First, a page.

Table of Contents | Message Board | Printable Version
Mr. Meredith, Franklin's business partner, is unable to pay the remaining one hundred pounds of debt on the printing business. Two of Franklin's friends, William Coleman and Robert Grace, offer to help him in repaying the debt himself, but only on the condition that he will separate himself from Meredith, who has a reputation as a heavy drinker. The honorable Franklin feels he has an obligation to Meredith's family and refuses to suggest the separation. When Franklin finally talks to the younger Meredith about the debt, Meredith reveals that his father is not happy with the business. Franklin volunteers to resign, but the younger Meredith suggests that Franklin buy his father out of the business. It is decided that Franklin will repay the hundred pounds advanced by his father, clear the debts of Meredith, pay him an additional thirty pounds, and give him a new saddle. Thus, the partnership ends, and the whole business is passed into the capable hands of Franklin. With the help of his two friends, Franklin clears the company's debts, and by 1729 Franklin becomes the proprietor of the whole business.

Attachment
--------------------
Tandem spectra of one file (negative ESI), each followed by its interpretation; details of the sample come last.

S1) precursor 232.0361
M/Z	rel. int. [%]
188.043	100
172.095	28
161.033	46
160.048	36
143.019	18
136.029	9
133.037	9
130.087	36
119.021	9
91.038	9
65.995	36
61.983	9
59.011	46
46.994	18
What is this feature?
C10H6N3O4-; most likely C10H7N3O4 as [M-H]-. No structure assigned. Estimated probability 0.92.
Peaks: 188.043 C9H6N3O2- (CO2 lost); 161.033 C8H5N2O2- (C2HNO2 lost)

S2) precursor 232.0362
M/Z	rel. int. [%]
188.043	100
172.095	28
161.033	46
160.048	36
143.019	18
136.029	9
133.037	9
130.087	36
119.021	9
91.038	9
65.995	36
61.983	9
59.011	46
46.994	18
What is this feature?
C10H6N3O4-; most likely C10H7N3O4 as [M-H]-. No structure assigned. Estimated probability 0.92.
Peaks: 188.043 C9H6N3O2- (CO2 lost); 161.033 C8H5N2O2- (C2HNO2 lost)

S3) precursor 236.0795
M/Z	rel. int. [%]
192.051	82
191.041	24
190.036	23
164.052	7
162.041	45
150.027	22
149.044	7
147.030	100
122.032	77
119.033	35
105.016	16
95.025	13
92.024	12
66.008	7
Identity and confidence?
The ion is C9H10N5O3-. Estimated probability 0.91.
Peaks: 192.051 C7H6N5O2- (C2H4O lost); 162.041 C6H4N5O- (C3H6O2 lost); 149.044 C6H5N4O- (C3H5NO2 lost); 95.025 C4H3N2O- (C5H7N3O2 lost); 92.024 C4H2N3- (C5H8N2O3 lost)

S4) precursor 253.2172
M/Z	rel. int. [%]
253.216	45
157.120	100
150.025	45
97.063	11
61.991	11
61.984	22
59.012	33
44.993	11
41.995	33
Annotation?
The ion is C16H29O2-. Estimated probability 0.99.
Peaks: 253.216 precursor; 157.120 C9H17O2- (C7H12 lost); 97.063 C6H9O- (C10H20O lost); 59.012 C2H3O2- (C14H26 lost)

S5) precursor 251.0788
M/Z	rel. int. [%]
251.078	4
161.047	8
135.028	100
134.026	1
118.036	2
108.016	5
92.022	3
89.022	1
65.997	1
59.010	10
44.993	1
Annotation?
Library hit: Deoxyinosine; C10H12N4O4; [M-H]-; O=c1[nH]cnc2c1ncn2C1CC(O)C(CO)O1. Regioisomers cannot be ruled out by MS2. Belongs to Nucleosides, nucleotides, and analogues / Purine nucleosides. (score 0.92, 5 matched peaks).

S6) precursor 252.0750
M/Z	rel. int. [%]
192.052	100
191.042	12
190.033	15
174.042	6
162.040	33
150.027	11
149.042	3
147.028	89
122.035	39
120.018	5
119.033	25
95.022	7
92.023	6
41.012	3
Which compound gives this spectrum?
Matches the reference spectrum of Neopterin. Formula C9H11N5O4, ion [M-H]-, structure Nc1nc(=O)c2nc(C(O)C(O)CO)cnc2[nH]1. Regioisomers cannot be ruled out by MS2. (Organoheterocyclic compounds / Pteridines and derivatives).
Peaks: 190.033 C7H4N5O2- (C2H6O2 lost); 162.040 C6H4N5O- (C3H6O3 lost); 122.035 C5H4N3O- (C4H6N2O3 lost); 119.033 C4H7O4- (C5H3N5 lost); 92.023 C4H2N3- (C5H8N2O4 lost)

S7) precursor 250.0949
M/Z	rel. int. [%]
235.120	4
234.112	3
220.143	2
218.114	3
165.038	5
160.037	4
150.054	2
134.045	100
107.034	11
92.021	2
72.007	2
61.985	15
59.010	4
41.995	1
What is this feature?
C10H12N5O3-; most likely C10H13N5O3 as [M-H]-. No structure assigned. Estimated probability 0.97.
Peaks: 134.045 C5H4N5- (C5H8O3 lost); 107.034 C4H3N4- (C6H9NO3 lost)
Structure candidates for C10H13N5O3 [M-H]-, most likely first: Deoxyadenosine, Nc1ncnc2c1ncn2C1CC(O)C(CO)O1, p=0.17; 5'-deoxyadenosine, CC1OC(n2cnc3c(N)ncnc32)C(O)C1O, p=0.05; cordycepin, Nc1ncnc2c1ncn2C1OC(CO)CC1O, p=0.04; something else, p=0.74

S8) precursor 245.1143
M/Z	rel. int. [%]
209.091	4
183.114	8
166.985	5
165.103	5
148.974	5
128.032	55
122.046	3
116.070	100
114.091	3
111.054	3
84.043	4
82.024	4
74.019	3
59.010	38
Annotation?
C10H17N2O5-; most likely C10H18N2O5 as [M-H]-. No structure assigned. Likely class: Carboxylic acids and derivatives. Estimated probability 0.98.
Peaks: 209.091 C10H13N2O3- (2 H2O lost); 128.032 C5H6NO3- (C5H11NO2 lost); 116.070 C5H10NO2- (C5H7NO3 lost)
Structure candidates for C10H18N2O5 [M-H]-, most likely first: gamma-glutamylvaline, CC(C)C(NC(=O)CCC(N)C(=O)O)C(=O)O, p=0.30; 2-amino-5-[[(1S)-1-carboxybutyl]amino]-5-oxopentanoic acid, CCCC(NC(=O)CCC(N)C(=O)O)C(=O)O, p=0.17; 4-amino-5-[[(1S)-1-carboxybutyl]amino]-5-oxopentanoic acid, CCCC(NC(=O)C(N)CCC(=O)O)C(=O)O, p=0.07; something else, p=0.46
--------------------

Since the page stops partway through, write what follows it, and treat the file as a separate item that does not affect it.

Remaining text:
In this section, Franklin's integrity is depicted. He refuses to accept his friends' advice and merely abandon Meredith. He feels honor bound to fulfill his commitment to his business partner. He stands by his principles come what may, and never lets anyone suffer on his account. Knowing fully well that if Mr. Meredith does not pay the debt it will ruin him, he willingly continues with the business until the Merediths suggest that he buy them out. Once he owns the business by himself, he works with the same diligence he has always displayed to clear the debts incurred by Meredith.